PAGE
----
It’s already been a long summer.
My six-year-old son James is out of his routine and out of sorts. For a week he even went through a phase of getting up before dawn, only wearing green shirts, and would melt down when we asked if he wanted to swing (both in our backyard and at the park). Of course, it was also the week my husband was out of town. I felt alone and exhausted.
In Exodus we read about another man who was fighting a hard battle and needed help from others. Moses had led the Israelites out of Egypt and through the Red Sea. They weren’t a happy bunch though, constantly grumbling and demanding more from Moses. “Why did you bring us out of Egypt to kill us?” they asked when hungry or thirsty.
We’ve been on some pretty long road trips and know what it’s like to travel when we’re all hungry or thirsty. Multiply that by the up to one million people we believe Moses was leading on this off-road trip, and you can imagine that if he could have pulled that car over and left them at the next rest stop, he would have.
Not only were his own people grumbling against him, but Amalek came to fight with Israel. Moses appointed Joshua and his men to go into battle. Moses stood on the top of a hill to watch, with the staff of God in his hand. Exodus 17:11 says, “Whenever Moses held up his hand, Israel prevailed, and whenever he lowered his hand, Amalek prevailed.” Moses was already weary. And now he had the key to the battle in his hands—his very tired hands.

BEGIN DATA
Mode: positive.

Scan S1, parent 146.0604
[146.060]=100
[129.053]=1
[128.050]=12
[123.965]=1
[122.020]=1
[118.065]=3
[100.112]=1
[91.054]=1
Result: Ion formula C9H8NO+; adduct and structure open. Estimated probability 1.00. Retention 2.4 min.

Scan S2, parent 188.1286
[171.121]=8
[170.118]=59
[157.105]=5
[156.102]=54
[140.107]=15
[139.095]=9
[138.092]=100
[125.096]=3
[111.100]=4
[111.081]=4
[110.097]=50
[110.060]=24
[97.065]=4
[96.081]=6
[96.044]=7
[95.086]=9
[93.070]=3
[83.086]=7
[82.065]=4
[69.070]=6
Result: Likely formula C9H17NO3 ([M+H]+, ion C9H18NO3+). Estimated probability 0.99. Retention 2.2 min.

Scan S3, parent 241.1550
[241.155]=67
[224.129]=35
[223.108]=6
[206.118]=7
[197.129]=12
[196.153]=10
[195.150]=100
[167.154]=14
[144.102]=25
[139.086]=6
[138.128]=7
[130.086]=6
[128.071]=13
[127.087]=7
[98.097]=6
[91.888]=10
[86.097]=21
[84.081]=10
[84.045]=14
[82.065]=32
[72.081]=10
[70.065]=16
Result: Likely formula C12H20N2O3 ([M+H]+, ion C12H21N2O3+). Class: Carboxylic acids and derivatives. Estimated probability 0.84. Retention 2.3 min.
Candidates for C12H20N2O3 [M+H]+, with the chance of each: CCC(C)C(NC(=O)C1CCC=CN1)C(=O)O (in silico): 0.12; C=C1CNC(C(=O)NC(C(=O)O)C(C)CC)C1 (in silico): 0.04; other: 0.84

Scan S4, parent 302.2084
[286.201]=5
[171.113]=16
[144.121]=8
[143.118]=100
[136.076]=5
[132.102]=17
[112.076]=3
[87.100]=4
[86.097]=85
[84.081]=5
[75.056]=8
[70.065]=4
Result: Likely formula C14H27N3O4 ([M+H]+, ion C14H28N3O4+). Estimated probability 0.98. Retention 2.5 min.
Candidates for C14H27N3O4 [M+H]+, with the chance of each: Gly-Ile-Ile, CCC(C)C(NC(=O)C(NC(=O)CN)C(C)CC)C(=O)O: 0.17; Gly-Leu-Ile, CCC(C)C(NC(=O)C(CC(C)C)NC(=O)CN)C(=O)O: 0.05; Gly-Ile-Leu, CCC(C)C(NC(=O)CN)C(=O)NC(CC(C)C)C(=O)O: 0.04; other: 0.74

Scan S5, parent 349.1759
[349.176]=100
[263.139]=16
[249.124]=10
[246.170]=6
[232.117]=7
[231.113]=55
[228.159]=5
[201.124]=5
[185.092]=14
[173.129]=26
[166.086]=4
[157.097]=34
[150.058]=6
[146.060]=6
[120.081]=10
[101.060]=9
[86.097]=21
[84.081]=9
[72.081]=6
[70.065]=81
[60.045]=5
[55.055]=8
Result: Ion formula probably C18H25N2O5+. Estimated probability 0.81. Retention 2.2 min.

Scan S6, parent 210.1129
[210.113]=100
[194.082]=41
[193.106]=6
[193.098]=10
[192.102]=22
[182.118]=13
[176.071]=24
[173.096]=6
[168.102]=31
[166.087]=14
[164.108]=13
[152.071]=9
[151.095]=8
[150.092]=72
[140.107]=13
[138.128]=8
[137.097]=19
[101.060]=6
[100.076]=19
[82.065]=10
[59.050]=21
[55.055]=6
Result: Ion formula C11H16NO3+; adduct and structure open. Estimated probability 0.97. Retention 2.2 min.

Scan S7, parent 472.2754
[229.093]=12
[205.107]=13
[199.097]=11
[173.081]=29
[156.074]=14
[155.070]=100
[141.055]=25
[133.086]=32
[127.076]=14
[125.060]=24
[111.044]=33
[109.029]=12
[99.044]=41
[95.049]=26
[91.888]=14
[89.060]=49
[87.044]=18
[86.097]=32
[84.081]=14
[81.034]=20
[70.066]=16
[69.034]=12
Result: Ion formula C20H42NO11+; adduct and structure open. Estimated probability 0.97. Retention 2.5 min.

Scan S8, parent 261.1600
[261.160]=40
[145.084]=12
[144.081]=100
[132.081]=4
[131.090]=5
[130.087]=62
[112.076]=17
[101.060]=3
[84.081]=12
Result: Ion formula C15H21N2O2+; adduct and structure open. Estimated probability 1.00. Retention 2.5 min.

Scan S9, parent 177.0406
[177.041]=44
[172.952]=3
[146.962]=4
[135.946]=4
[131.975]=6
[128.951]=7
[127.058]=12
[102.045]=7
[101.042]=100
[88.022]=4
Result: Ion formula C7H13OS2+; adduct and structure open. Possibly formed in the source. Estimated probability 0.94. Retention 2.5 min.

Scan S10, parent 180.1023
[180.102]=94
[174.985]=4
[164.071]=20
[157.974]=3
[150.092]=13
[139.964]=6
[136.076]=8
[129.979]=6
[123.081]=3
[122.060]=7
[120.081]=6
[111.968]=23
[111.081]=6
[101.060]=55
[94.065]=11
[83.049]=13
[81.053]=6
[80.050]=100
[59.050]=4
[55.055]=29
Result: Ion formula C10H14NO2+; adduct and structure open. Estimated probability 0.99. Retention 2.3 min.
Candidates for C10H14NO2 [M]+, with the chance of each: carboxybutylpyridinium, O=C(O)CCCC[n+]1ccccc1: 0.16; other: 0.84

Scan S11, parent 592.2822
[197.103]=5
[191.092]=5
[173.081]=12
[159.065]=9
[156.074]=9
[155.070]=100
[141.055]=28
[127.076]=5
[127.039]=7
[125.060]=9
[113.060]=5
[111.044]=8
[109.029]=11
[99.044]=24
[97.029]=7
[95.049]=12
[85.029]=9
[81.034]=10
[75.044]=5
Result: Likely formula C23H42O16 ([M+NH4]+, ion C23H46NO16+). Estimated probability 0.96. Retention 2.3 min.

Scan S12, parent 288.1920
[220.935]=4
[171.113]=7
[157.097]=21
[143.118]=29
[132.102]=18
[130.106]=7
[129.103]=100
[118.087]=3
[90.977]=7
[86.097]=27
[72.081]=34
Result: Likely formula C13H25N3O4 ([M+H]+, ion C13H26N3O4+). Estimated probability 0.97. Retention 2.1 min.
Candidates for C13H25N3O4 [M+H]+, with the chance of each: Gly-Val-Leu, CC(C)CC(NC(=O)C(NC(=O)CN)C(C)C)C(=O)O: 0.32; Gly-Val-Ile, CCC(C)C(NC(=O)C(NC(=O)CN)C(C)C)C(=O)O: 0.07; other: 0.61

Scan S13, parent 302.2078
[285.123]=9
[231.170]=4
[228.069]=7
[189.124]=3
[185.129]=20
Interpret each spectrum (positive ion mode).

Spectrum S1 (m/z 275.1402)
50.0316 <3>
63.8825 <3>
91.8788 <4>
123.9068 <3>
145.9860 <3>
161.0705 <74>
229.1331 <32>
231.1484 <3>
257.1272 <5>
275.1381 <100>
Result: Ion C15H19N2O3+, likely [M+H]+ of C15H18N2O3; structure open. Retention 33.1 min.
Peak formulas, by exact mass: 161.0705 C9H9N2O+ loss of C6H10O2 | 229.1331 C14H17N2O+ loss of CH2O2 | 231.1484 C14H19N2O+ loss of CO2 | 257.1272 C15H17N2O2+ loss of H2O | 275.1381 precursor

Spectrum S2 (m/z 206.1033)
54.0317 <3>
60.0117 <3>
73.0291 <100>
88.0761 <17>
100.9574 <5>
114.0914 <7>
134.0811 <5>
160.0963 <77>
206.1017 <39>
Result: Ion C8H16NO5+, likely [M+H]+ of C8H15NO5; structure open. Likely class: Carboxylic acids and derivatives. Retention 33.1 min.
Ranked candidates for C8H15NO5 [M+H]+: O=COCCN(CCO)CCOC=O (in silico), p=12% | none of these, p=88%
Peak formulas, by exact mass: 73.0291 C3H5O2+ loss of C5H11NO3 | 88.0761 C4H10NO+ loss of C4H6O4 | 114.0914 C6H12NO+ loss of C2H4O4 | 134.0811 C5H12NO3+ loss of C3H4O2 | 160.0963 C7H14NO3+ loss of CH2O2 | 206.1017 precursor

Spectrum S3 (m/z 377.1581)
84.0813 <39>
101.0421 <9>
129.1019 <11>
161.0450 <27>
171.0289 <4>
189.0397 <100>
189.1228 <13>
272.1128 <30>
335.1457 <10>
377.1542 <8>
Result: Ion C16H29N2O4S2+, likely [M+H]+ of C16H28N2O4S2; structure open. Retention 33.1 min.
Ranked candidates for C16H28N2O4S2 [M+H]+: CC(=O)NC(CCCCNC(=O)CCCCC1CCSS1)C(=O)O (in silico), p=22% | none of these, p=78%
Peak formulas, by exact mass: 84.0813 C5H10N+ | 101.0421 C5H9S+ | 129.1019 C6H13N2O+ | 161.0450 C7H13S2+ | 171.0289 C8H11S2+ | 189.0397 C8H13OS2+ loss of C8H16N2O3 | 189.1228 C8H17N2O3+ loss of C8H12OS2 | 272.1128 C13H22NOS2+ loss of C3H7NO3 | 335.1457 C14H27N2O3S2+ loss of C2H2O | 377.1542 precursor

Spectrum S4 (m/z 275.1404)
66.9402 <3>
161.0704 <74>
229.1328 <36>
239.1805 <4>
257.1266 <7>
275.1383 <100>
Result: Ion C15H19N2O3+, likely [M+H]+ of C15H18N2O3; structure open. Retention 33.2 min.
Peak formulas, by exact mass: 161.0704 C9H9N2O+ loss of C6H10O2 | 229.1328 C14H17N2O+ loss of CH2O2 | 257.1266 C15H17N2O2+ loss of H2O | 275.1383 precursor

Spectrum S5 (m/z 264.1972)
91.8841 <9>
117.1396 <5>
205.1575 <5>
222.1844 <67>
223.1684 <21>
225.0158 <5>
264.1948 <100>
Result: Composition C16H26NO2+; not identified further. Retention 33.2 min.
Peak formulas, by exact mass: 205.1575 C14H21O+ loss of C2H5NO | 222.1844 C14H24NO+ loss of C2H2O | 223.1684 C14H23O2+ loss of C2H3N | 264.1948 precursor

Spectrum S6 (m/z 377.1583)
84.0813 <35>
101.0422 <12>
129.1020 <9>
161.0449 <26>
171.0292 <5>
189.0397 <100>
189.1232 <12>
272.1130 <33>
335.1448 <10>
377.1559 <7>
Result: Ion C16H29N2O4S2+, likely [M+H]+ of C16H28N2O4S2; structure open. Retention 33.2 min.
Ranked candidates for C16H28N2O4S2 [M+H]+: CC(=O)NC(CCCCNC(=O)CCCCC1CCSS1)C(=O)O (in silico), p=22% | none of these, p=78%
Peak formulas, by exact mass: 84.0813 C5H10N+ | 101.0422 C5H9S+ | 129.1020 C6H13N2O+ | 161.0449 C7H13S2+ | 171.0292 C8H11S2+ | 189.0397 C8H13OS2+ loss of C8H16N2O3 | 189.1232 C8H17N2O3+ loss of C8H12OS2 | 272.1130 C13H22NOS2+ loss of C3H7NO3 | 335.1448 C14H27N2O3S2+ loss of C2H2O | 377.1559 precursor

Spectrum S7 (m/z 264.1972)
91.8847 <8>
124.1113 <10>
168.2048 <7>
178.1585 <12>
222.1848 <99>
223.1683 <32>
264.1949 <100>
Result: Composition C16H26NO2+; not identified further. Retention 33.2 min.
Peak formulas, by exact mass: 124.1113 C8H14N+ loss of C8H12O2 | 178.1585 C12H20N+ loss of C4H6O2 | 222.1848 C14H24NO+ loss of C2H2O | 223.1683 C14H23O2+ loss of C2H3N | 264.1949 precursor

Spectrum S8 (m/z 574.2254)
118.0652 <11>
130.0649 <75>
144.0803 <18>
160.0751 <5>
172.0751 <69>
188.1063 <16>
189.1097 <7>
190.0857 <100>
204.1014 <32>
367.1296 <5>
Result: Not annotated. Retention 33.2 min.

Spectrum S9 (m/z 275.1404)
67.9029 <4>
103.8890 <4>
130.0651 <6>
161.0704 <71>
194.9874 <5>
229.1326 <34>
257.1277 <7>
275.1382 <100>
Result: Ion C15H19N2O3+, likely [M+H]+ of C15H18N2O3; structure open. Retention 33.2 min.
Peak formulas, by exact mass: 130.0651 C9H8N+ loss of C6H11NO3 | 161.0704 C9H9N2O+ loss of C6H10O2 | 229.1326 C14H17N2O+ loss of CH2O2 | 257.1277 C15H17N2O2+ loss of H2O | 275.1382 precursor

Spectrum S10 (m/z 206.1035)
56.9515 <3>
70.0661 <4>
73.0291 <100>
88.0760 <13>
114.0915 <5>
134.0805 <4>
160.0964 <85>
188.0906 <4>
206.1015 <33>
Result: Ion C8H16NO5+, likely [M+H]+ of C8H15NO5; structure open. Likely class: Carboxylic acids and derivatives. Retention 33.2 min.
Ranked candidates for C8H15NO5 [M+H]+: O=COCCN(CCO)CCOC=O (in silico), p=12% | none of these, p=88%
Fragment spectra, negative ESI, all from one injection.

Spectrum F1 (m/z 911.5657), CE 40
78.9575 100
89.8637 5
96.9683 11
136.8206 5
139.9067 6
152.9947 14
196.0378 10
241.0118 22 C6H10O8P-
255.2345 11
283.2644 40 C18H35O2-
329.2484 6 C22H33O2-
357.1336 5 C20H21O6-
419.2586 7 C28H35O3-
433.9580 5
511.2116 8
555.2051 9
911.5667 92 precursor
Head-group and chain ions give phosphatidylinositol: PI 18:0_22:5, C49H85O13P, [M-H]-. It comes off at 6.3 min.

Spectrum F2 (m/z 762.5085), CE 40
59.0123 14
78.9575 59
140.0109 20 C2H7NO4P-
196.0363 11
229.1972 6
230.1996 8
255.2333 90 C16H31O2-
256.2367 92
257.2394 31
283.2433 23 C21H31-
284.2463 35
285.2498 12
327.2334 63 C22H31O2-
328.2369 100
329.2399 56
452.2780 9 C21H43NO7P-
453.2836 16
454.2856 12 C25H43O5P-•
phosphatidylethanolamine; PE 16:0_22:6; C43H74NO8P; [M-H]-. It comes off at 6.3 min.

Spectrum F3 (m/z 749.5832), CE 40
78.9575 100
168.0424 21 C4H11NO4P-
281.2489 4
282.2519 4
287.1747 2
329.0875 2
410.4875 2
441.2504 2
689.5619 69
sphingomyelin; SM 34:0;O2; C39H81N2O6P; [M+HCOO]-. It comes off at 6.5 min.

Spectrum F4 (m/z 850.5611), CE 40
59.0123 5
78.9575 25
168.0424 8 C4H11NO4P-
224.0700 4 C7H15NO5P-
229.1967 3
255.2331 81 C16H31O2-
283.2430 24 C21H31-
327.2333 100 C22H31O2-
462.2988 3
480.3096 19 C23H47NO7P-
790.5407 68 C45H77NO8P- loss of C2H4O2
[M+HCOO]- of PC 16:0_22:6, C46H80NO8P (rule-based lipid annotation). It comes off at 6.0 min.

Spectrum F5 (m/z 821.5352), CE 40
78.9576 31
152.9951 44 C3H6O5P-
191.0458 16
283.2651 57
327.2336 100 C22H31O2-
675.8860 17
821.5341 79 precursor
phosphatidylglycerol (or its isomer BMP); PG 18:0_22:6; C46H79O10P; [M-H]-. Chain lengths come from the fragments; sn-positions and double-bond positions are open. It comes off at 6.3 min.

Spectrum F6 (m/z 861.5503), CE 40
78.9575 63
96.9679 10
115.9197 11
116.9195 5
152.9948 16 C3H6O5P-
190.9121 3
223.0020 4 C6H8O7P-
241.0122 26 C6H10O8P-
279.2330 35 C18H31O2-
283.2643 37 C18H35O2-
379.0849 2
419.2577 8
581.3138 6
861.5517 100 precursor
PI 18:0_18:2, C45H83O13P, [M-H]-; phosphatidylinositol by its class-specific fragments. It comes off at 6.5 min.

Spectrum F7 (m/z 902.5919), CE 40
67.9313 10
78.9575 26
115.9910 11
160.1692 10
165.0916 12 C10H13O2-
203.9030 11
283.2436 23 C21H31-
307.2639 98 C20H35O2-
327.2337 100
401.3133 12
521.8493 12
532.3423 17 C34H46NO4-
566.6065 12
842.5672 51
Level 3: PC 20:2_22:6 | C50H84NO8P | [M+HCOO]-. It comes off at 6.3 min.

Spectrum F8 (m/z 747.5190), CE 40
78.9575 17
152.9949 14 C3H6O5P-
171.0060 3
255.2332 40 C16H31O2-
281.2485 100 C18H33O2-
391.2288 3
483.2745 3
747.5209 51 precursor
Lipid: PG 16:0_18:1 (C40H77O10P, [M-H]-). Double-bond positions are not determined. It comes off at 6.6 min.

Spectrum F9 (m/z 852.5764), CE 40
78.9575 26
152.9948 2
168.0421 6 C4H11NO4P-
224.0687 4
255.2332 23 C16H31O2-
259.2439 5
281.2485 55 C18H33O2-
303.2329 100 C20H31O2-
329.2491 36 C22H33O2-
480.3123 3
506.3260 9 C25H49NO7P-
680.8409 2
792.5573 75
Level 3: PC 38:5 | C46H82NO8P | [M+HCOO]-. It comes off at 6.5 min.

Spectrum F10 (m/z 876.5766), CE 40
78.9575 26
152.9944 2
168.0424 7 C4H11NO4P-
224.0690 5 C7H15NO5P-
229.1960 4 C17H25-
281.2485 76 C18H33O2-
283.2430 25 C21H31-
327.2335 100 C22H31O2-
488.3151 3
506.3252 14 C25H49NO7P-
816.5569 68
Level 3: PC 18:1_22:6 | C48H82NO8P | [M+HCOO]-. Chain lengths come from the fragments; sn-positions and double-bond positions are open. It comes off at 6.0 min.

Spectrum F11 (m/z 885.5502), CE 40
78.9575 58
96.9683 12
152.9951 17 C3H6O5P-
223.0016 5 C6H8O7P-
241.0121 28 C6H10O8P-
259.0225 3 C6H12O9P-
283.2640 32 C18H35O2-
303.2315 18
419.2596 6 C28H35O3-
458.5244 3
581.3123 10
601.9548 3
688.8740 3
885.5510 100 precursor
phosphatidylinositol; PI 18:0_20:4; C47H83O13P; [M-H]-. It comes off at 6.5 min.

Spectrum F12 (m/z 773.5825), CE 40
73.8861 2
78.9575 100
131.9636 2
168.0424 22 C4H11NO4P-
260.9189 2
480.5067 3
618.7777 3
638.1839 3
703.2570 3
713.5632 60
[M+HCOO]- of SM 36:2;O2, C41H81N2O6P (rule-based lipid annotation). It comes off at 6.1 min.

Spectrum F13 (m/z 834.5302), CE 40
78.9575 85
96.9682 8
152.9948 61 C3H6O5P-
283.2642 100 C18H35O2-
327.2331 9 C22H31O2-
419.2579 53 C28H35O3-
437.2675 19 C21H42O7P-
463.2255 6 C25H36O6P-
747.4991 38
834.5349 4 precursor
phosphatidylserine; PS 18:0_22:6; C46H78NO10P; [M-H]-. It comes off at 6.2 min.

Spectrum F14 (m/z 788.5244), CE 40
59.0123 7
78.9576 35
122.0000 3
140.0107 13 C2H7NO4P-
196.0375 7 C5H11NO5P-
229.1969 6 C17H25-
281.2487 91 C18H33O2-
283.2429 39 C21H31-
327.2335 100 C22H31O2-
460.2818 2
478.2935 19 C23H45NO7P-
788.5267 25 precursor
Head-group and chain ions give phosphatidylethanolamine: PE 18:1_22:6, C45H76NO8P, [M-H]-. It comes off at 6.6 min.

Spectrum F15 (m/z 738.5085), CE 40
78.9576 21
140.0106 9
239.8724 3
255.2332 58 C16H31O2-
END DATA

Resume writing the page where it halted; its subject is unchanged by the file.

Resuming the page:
We’ve all felt that burden of responsibility, haven’t we? Thinking if we don’t make that phone call, or drive to that therapy session, or research that new medicine it would never happen. The battle would be lost.
As the battle dragged on, Moses needed help. “But Moses’ hands grew weary, so they took a stone and put it under him, and he sat on it, while Aaron and Hur held up his hands, one on one side, and the other on the other side. So his hands were steady until the going down of the sun” (Exod. 17:12). Moses still did his job—he held up the staff—but he did it with help. He drew on the strength of others to accomplish the goal.
During our long week with my husband out of town, I had to rely on the help of others. I had to be honest about how I felt and the fact I couldn’t do it all on my own. And just as God brought Moses friends to hold him up, God brought friends and family members to help me.